Cross-functional team collaborations: How-to
Tuesday, August 04, 2020
Businesses have always faced the problem of finding ways to get different departments with different expertise to collaborate. Cross-functional team collaboration can help a business find new ways to solve existing problems and open new avenues of communication.
This story plays out worldwide every day; executives, managers, and team members want to collaborate and tap into the company's expertise, but there is no magic wand that makes it happen.
What is needed is a tool or set of tools that facilitate communication and collaboration when team members are in different or remote locations. Technology that can help other departments remember that they are all playing for the same team.
More than a plan
An organization needs more than just a thoughtful plan to get the benefits of collaborative technologies. Your team members will only adopt the tool if there is a plan, and if upper management makes it a priority. This is essentially a change management project.
Technology is only useful if people use it. How often have you listened to colleagues at other companies complain about money wasted on purchasing new software, only to see it unused after it is installed?
It is often forgotten that while having new technology is great, if your team members aren't going to use the technology effectively, it's just a sunk cost.
I was observing one meeting in a company where the CEO and one of the department managers were touting the use of a certain ubiquitous messaging platform. The idea was a good one, as the company had gone through many mergers, acquisitions, and the like, and the employees were using multiple messaging platforms.
In this case, the newer messaging program was better than what they were using. However, the top executives stopped using the new platform almost immediately because the program's installation had taken longer than expected. Once upper management stopped using it, the rest followed suit and reverted to their older systems.
The result was a lot of wasted time instead of a collaboration boost.
A plan must be in place to embed collaborative technologies into company processes, like the new messaging program mentioned above. This requires not just the CEO jumping on the latest tech product bandwagon but having a plan that incentivizes collaboration and the use of the new technology. Management must also think more strategically about the evolution of collaborative efforts within the company. What is the result management wants to see?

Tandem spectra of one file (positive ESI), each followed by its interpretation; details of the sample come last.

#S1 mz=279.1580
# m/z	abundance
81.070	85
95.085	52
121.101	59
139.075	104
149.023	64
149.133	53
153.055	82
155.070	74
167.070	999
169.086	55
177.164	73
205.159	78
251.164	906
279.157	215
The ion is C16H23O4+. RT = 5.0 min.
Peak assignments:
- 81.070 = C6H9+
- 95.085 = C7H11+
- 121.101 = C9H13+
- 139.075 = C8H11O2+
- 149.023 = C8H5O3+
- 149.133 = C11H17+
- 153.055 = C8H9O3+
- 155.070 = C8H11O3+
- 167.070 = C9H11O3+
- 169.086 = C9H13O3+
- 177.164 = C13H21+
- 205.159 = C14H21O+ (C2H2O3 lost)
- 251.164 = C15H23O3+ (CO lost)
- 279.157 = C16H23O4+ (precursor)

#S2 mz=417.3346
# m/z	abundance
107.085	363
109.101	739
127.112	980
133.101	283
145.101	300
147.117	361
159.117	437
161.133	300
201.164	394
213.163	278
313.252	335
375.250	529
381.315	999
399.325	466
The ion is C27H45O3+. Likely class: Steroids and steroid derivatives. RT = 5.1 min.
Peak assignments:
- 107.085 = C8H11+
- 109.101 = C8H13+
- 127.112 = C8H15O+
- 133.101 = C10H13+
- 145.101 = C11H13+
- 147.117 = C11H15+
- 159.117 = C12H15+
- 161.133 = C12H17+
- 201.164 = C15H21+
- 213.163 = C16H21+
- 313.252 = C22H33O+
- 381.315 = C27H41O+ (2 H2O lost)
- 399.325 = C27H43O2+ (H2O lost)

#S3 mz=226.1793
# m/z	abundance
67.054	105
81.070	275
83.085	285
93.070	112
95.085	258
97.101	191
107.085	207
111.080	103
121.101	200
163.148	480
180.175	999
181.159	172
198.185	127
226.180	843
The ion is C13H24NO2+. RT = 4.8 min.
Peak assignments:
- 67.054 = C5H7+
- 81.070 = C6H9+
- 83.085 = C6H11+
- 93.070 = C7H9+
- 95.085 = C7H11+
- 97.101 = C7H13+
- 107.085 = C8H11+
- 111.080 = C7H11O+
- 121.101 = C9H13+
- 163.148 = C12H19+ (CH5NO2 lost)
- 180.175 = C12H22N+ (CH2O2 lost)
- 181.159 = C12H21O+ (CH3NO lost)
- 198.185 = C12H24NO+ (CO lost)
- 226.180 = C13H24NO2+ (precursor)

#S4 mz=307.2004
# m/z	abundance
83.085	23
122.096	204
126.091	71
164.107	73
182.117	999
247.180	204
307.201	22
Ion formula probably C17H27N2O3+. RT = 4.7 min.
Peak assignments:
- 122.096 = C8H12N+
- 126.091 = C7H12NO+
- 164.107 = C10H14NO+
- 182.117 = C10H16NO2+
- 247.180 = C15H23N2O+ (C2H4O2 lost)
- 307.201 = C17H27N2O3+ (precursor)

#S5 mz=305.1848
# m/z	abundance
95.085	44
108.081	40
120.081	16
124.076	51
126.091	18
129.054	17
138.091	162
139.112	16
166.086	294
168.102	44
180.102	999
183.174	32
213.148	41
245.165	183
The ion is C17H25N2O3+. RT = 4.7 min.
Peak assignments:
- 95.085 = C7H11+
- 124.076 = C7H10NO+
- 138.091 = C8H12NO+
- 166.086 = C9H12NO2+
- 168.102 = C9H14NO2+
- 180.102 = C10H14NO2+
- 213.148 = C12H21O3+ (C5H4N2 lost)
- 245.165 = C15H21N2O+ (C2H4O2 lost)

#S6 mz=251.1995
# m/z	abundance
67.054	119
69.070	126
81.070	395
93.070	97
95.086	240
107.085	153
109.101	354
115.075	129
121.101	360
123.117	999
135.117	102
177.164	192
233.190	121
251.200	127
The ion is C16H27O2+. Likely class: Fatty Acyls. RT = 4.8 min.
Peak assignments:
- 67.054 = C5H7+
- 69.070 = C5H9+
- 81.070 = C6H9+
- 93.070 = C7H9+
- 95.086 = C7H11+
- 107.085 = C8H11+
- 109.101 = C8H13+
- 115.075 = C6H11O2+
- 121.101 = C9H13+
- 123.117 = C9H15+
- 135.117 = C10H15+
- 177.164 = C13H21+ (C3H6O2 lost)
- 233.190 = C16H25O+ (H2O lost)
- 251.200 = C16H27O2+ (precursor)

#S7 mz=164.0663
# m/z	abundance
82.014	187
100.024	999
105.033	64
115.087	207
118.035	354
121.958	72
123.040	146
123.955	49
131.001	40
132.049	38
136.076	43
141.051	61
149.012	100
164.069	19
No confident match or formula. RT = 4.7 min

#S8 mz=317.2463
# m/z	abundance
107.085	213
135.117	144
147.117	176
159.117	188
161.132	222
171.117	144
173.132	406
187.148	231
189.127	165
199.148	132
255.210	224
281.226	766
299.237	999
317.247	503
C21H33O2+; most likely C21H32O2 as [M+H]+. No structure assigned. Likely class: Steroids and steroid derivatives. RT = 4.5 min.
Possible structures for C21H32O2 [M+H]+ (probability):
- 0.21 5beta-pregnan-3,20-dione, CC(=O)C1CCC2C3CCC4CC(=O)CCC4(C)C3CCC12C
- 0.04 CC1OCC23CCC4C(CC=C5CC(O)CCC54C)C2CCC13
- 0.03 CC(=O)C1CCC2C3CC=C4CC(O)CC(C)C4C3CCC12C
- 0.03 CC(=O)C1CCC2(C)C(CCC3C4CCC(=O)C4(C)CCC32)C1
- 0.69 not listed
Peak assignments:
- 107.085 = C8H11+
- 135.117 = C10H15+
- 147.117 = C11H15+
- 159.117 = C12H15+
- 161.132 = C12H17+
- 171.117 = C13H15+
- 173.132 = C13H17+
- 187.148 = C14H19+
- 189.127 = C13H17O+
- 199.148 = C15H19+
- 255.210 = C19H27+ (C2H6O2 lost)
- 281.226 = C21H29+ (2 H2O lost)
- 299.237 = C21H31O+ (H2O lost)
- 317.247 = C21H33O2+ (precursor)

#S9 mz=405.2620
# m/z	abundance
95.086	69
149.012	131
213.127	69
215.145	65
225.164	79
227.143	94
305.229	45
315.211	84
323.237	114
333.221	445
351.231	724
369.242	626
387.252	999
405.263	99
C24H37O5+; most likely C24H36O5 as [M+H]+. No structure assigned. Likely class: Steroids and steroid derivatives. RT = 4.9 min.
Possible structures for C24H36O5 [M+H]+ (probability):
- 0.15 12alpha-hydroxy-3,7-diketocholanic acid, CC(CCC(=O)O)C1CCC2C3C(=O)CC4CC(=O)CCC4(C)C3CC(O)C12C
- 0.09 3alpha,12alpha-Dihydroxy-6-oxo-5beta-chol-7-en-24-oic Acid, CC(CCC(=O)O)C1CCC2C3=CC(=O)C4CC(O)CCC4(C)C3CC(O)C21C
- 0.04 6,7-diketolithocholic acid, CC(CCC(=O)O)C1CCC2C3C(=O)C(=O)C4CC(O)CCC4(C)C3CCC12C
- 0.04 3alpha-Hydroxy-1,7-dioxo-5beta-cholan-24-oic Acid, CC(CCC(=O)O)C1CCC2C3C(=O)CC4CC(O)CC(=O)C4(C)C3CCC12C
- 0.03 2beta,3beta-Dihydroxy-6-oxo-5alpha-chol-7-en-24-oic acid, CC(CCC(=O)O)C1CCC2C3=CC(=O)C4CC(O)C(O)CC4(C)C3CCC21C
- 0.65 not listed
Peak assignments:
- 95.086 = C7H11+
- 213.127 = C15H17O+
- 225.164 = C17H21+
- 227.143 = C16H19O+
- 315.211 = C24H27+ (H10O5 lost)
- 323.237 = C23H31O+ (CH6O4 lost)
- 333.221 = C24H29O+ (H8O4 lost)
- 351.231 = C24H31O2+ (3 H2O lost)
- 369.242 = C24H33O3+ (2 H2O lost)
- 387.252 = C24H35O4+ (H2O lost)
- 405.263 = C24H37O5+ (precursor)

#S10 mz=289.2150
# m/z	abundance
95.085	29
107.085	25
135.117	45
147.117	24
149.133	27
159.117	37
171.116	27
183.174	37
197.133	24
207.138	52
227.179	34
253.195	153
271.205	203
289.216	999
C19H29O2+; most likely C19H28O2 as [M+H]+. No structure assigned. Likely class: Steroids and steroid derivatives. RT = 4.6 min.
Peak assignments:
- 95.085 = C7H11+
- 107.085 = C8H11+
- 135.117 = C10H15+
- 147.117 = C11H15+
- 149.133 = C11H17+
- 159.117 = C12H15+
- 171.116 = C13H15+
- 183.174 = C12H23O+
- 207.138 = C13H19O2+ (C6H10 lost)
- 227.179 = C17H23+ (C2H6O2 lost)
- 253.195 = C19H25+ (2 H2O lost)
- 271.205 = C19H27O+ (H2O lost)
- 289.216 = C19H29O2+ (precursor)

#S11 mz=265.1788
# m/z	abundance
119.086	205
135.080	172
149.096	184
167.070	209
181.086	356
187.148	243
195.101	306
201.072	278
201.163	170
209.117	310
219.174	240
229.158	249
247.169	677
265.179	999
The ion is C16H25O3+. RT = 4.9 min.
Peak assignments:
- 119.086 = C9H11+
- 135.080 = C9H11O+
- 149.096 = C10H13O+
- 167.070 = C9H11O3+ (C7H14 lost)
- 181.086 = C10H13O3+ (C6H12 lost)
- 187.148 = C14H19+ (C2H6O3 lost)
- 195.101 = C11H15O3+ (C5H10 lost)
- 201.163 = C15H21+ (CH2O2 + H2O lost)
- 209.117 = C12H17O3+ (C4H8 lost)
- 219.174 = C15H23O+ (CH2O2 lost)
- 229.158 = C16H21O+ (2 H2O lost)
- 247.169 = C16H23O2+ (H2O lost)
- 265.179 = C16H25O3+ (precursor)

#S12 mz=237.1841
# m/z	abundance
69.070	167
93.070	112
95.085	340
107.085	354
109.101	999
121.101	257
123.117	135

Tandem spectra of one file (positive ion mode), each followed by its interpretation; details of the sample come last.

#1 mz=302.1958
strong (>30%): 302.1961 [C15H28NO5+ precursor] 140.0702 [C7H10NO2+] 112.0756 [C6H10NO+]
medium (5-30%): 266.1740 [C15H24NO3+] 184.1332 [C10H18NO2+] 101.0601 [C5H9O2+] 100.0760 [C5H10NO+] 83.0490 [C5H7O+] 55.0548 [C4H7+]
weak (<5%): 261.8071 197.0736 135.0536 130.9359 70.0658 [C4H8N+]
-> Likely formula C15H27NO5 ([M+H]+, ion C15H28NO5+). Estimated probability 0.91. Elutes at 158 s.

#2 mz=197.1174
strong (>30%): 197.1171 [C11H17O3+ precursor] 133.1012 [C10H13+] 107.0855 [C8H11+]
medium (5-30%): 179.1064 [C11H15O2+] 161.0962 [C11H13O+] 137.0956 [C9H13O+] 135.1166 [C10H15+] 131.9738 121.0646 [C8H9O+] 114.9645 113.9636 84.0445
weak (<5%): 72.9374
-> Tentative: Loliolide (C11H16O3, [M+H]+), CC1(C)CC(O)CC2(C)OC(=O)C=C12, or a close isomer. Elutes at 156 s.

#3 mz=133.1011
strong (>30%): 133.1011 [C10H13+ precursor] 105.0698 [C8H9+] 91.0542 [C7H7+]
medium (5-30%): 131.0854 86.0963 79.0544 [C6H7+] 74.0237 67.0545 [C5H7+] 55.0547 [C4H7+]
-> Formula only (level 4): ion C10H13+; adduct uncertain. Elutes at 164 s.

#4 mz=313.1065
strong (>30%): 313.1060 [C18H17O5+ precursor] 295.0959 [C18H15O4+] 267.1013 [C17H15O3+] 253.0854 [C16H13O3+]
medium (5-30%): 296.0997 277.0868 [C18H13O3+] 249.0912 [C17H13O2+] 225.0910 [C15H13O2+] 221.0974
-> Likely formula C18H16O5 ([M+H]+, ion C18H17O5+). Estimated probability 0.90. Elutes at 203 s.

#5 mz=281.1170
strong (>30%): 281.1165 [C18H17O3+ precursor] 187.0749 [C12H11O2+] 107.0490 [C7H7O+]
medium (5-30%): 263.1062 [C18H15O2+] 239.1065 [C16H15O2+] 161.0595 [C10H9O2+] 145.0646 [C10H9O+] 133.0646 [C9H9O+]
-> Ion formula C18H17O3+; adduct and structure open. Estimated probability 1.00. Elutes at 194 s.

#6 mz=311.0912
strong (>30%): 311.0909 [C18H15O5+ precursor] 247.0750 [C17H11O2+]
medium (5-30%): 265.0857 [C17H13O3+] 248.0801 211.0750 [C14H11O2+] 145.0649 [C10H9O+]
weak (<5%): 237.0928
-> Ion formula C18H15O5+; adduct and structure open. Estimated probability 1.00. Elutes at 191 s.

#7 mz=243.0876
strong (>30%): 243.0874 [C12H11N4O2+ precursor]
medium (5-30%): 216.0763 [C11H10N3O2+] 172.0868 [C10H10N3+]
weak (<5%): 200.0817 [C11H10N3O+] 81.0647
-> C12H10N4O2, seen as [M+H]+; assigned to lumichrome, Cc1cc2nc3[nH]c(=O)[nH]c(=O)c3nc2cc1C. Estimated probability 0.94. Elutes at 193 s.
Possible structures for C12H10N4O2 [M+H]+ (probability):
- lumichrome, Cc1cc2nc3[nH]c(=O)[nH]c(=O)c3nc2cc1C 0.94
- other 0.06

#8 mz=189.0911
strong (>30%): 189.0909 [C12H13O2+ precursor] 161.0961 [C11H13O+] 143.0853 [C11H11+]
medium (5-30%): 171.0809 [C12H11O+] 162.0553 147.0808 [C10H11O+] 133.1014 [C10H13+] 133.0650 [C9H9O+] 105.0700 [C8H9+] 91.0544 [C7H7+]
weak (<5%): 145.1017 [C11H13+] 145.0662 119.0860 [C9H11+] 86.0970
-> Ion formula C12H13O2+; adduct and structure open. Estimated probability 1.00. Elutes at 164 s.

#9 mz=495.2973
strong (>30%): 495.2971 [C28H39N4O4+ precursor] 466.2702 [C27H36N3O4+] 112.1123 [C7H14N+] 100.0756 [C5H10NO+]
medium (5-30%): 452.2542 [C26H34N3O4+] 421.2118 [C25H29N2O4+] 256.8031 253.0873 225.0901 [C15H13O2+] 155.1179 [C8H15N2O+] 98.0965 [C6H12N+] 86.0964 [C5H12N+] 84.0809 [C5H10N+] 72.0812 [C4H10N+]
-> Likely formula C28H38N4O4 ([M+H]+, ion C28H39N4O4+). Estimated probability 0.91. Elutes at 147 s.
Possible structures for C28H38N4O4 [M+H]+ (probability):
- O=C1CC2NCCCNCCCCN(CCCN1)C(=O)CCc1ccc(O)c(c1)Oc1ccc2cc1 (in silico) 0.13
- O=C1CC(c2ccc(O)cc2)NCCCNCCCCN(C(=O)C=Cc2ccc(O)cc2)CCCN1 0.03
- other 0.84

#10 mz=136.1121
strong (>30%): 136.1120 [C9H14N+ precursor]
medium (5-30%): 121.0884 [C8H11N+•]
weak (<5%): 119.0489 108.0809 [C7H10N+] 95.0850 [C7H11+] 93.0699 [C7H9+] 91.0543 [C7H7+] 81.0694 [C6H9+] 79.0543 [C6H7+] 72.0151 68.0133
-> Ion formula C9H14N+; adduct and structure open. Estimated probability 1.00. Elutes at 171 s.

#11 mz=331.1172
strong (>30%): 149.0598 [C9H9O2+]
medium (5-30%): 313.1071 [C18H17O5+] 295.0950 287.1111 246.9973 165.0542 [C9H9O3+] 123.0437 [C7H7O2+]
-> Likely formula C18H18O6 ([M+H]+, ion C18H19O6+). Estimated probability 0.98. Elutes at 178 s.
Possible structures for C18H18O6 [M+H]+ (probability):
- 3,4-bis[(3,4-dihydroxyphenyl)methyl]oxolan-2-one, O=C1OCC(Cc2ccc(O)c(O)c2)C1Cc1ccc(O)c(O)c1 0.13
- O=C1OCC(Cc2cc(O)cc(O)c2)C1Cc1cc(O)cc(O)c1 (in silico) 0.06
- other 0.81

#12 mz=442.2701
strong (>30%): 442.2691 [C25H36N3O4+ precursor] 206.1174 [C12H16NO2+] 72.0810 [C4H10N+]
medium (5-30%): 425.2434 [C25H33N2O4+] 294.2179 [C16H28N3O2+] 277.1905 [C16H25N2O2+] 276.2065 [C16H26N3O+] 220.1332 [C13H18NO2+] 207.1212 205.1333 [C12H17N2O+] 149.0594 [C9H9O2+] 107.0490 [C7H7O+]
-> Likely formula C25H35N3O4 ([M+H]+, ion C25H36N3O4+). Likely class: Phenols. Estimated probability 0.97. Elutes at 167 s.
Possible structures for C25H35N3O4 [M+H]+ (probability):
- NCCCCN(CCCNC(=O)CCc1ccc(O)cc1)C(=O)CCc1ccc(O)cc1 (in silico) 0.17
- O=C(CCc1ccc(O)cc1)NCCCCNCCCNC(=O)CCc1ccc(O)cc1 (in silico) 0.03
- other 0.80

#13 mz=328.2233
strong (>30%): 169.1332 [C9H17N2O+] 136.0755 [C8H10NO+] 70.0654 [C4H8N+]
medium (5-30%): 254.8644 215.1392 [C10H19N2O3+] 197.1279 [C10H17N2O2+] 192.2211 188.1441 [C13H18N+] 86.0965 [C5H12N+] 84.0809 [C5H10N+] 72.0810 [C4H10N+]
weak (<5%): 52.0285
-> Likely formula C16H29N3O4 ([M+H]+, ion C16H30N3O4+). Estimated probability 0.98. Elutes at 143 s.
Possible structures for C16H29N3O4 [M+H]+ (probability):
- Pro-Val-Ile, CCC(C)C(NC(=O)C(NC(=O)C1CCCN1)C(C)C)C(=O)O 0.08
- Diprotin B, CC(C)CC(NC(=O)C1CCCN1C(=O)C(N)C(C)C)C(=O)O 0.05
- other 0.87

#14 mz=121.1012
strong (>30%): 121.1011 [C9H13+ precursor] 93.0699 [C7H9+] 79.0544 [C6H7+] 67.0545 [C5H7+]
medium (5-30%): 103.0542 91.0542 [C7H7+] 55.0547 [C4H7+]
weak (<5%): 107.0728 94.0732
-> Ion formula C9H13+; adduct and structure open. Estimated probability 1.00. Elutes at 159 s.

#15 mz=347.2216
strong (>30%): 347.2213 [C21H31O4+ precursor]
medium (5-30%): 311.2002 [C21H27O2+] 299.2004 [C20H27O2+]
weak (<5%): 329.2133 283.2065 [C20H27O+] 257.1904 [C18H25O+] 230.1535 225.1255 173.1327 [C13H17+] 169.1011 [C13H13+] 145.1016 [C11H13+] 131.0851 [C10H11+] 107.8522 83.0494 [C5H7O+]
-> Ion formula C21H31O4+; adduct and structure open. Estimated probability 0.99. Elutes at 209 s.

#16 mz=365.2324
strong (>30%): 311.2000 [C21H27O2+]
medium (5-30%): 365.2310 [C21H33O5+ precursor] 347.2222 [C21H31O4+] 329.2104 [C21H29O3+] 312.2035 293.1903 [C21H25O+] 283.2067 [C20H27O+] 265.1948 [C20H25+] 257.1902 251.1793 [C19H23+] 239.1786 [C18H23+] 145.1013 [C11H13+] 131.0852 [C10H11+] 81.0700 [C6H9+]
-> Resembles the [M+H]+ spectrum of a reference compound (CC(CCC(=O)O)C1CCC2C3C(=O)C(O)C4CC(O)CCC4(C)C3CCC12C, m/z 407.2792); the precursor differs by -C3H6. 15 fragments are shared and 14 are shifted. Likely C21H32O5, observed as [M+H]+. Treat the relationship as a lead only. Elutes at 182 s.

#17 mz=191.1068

This result should not be something vague, such as “better quarterly results.” Every company wants to see better quarterly results, but cross-functional collaboration tools lend themselves better to goals such as “increased inter-departmental communication and [pick a number] new projects.”
There is going to be push-back about the collaboration and the new technology, so have a well-thought-out plan to address these concerns. Some of these concerns might be legitimate; boots-on-the-ground team members have problems and productivity issues that may not be anticipated by upper management.
This is why management needs to show their commitment to the process and the technology while understanding there may be a ramp-up period. The benefits of implementing and sticking with the use of collaborative software solutions include a breaking down of silos, better communication within your company, and more innovative problem-solving, as staffers from different disciplines tackle common problems.
Types of solutions
There are two main types of collaborative software solutions, synchronous and asynchronous. Examples of asynchronous collaboration software are email, newsgroups, and group calendars/workflow. These solutions can reach a group of any size and at any location. Whereas real-time communication may be difficult for far-flung team members, a group calendar or workflow is available anytime to any team member.
The other solution is synchronous collaboration software. This software enables communication in real-time. This might be an instant messaging system, group video technology, chat room technology, or a CRM system for internal collaboration.
Another example is the category of decision-support systems, like IBM's Tivoli. These systems facilitate analytical thinking through the use of surveys, idea analysis, and brainstorming opportunities.
Ultimately the success of cross-functional team collaboration depends on many factors. Training and feedback are also essential parts of the implementation. Remember that your team wants the organization to succeed as much as you do, give them the tools to help them do so.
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